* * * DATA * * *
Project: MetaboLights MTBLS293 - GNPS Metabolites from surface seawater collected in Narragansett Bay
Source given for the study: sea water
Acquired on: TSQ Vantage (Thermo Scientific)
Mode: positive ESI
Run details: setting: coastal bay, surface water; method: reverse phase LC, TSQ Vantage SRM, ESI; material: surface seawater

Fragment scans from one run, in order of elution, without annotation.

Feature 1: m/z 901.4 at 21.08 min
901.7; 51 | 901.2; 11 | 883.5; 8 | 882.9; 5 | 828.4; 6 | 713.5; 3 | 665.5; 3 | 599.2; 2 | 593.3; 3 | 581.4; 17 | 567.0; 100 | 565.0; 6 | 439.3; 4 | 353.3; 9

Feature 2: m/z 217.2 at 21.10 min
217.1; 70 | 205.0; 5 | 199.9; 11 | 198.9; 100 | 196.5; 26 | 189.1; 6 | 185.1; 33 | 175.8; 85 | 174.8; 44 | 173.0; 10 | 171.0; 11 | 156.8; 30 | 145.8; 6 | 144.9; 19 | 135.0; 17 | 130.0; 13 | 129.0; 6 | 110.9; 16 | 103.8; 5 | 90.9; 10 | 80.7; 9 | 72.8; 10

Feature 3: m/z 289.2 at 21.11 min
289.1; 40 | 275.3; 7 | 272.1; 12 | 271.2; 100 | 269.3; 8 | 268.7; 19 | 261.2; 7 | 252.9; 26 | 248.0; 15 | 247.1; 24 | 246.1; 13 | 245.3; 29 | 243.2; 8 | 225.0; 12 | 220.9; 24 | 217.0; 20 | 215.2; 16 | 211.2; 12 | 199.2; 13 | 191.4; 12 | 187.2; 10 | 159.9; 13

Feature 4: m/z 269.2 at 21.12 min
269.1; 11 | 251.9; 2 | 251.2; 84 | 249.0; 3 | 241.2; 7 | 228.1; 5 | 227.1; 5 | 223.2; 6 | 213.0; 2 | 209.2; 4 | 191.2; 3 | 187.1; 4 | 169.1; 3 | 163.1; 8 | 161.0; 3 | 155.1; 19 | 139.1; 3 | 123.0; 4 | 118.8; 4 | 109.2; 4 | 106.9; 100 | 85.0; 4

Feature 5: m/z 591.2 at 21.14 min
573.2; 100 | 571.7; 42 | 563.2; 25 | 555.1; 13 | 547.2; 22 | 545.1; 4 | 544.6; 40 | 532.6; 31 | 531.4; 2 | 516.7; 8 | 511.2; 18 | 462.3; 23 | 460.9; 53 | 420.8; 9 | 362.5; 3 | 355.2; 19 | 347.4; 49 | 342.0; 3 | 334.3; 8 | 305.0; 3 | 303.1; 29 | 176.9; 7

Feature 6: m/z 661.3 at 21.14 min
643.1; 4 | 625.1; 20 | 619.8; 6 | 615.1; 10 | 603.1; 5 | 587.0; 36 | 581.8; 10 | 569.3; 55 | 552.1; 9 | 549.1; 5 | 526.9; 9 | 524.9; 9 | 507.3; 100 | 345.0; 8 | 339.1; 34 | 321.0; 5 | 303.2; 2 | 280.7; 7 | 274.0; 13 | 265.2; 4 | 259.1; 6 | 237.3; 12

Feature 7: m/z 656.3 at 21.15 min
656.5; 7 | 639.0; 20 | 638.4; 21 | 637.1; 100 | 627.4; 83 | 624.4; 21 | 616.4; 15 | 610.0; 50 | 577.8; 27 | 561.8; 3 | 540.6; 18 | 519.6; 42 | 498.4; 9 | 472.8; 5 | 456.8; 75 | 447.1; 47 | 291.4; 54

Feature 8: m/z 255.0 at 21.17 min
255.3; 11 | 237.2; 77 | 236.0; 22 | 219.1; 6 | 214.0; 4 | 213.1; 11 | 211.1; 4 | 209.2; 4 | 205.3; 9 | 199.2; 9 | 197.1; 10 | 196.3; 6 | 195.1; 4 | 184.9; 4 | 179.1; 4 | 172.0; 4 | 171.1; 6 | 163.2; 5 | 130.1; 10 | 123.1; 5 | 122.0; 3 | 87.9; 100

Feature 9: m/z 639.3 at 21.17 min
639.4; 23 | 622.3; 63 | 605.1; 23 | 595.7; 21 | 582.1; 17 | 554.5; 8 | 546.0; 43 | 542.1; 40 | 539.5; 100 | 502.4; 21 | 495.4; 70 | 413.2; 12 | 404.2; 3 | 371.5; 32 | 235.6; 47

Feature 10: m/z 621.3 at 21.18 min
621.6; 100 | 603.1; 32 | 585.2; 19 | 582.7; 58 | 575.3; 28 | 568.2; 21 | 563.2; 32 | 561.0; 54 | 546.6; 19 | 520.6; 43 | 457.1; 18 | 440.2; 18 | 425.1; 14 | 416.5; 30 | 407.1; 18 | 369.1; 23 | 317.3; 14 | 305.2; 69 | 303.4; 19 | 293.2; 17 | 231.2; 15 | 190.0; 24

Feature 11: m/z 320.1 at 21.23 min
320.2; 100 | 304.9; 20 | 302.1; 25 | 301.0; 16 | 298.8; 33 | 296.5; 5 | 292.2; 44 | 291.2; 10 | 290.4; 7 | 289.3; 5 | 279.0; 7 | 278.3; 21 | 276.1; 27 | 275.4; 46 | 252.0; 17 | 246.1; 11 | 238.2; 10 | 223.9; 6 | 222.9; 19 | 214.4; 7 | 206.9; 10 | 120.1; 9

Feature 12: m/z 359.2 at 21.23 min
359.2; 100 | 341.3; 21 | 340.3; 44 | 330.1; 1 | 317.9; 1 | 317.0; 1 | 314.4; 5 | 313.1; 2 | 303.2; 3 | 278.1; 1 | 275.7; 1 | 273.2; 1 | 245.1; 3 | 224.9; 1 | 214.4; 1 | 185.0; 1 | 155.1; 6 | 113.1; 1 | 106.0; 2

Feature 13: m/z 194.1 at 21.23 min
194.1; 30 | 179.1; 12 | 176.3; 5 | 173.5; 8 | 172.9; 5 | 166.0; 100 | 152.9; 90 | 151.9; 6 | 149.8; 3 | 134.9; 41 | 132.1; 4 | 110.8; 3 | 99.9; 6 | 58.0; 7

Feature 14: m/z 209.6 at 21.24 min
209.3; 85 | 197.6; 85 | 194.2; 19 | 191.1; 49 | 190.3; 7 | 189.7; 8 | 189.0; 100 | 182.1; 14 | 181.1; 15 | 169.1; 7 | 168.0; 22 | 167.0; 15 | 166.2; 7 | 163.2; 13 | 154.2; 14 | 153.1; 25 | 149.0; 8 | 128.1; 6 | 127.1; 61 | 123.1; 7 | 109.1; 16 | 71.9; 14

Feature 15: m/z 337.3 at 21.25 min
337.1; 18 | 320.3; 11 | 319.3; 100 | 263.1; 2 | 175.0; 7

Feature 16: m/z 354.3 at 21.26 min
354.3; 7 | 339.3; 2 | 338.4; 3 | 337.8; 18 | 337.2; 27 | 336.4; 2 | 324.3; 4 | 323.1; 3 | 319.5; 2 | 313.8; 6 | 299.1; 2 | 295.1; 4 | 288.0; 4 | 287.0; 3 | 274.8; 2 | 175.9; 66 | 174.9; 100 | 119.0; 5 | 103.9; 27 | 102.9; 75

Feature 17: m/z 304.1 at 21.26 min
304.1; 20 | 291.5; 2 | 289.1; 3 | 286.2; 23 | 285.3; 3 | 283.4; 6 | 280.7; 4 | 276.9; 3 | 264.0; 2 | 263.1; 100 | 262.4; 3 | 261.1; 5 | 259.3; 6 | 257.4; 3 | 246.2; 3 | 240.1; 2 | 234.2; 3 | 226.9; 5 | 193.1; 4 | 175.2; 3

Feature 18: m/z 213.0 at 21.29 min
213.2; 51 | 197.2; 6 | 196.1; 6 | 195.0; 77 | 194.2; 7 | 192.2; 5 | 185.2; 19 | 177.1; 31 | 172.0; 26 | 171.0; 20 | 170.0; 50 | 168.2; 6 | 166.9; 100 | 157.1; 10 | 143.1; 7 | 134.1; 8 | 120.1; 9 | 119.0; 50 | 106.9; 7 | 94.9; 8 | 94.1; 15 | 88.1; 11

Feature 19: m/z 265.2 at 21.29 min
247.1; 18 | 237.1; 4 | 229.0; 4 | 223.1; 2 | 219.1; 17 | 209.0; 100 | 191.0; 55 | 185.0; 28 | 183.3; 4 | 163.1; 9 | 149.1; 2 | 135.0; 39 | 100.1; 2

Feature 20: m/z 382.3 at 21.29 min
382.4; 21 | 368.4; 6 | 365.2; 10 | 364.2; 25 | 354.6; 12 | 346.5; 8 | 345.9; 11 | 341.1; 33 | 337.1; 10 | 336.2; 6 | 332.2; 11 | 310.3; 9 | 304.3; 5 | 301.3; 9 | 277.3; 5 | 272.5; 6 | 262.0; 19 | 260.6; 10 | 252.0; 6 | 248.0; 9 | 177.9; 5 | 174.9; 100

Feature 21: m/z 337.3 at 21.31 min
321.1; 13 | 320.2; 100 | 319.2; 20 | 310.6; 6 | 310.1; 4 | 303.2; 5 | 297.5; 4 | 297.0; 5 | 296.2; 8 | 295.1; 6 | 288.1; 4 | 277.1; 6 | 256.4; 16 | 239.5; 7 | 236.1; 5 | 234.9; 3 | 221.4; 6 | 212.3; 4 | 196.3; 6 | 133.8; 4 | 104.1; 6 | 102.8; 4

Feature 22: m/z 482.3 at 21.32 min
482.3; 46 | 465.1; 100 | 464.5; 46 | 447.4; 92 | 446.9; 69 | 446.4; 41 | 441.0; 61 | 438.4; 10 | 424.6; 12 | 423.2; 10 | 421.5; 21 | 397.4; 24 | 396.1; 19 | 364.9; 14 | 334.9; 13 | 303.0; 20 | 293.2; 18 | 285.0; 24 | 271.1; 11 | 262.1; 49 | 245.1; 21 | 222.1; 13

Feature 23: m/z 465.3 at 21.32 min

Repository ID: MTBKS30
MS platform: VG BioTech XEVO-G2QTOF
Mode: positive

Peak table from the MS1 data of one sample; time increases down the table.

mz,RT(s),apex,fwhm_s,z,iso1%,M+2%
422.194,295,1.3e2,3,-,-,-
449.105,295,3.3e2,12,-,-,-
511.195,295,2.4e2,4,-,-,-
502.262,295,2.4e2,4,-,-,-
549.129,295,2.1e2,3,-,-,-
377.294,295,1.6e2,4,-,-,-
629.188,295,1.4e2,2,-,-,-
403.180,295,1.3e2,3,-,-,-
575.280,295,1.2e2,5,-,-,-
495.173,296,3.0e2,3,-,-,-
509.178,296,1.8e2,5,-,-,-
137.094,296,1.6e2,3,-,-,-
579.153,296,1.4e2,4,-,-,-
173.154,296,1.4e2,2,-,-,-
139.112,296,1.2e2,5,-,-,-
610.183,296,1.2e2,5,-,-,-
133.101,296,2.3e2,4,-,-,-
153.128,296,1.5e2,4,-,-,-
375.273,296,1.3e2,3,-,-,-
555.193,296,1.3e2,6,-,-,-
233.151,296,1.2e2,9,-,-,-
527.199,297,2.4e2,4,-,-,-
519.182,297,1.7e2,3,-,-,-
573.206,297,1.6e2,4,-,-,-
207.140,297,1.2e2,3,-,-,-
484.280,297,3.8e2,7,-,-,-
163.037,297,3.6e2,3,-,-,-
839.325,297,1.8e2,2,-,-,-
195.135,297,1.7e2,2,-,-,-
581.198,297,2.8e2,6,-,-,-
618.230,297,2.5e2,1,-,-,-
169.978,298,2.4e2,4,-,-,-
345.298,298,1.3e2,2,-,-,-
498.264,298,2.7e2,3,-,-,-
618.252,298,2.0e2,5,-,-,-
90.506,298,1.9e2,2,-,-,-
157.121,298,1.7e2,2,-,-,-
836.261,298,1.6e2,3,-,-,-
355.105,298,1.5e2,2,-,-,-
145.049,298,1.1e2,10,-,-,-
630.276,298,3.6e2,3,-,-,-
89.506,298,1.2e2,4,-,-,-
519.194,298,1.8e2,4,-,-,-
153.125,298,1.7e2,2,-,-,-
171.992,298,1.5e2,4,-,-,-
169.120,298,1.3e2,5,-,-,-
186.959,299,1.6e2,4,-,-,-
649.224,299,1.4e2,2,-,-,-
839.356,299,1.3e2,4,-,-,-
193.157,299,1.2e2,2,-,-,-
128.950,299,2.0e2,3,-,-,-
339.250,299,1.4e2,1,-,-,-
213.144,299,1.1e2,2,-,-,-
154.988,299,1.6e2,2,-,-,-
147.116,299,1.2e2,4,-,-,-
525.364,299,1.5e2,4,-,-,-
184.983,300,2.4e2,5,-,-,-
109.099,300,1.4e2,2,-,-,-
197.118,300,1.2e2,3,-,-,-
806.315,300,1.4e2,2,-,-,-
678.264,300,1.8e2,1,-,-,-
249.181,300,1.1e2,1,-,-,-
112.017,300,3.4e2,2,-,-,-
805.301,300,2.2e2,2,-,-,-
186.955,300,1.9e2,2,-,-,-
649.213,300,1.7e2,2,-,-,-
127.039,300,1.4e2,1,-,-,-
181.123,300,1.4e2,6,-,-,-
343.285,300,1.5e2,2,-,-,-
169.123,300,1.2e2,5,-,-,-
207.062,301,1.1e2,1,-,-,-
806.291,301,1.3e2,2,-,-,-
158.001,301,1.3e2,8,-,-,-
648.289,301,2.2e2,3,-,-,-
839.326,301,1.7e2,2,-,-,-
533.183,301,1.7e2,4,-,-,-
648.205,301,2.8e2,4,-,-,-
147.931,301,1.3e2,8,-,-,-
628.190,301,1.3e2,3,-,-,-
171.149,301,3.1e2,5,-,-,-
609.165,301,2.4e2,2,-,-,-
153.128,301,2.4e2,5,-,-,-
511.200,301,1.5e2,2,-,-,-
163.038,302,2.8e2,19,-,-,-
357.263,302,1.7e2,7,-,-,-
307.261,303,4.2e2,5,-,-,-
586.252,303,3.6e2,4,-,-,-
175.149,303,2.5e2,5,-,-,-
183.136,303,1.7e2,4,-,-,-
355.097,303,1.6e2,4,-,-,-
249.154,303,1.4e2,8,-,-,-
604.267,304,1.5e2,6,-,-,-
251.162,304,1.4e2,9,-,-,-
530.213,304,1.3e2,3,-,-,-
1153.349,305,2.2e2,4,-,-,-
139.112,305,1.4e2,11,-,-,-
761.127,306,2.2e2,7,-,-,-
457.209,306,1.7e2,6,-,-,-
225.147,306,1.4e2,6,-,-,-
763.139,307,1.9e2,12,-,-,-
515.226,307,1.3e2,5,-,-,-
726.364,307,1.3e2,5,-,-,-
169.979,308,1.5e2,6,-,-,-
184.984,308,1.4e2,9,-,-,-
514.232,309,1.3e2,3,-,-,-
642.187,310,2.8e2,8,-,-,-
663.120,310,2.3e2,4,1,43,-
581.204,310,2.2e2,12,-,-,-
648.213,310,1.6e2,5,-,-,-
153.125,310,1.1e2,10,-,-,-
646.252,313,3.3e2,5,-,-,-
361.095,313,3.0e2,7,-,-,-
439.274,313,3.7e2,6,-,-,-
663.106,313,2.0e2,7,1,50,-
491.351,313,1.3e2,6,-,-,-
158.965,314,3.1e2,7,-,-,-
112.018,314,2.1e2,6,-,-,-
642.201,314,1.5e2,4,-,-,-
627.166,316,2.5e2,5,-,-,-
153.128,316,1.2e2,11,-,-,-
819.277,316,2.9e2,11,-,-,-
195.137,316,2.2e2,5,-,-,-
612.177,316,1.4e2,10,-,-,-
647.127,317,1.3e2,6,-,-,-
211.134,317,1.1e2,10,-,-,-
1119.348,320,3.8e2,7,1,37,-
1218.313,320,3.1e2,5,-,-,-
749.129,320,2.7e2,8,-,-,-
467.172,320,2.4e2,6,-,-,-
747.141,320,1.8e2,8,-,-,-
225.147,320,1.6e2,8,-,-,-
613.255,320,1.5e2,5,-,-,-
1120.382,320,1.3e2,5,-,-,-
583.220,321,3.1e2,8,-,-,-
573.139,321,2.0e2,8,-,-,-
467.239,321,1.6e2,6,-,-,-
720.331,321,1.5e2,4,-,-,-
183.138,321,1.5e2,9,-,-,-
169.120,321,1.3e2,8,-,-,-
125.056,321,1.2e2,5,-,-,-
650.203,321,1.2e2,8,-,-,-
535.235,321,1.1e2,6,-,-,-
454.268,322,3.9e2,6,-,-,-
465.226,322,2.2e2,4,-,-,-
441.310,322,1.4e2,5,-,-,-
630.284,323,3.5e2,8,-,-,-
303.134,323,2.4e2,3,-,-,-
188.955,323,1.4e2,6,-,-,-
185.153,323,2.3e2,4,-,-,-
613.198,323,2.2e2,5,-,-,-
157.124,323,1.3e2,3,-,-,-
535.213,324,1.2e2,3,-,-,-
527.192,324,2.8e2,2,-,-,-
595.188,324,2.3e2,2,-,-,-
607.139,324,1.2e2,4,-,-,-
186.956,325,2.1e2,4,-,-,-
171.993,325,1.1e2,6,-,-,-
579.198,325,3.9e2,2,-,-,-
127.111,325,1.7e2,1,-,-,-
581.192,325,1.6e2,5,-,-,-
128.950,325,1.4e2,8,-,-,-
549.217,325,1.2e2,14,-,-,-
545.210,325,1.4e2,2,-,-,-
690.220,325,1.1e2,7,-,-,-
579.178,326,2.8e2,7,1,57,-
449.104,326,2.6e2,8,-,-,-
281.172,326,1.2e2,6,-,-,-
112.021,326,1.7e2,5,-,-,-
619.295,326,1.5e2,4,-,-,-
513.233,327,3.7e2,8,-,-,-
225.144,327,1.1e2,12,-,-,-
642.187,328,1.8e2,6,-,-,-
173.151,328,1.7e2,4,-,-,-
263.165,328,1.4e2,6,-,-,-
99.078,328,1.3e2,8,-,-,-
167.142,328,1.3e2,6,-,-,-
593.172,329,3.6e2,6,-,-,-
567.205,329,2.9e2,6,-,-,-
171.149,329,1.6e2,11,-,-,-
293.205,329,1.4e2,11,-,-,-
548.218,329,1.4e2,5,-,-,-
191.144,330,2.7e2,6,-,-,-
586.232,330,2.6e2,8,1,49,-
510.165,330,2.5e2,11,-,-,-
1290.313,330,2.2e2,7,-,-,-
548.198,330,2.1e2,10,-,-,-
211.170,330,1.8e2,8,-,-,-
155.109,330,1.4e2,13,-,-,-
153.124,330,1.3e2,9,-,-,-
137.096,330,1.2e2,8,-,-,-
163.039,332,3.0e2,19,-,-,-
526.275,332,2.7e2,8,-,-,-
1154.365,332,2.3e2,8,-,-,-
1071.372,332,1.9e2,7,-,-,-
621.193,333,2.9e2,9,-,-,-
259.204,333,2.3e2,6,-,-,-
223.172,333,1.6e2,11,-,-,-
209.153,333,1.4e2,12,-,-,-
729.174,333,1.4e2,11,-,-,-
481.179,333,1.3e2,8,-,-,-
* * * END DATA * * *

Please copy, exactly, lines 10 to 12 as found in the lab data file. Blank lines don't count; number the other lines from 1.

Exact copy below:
217.1; 70 | 205.0; 5 | 199.9; 11 | 198.9; 100 | 196.5; 26 | 189.1; 6 | 185.1; 33 | 175.8; 85 | 174.8; 44 | 173.0; 10 | 171.0; 11 | 156.8; 30 | 145.8; 6 | 144.9; 19 | 135.0; 17 | 130.0; 13 | 129.0; 6 | 110.9; 16 | 103.8; 5 | 90.9; 10 | 80.7; 9 | 72.8; 10

Feature 3: m/z 289.2 at 21.11 min
289.1; 40 | 275.3; 7 | 272.1; 12 | 271.2; 100 | 269.3; 8 | 268.7; 19 | 261.2; 7 | 252.9; 26 | 248.0; 15 | 247.1; 24 | 246.1; 13 | 245.3; 29 | 243.2; 8 | 225.0; 12 | 220.9; 24 | 217.0; 20 | 215.2; 16 | 211.2; 12 | 199.2; 13 | 191.4; 12 | 187.2; 10 | 159.9; 13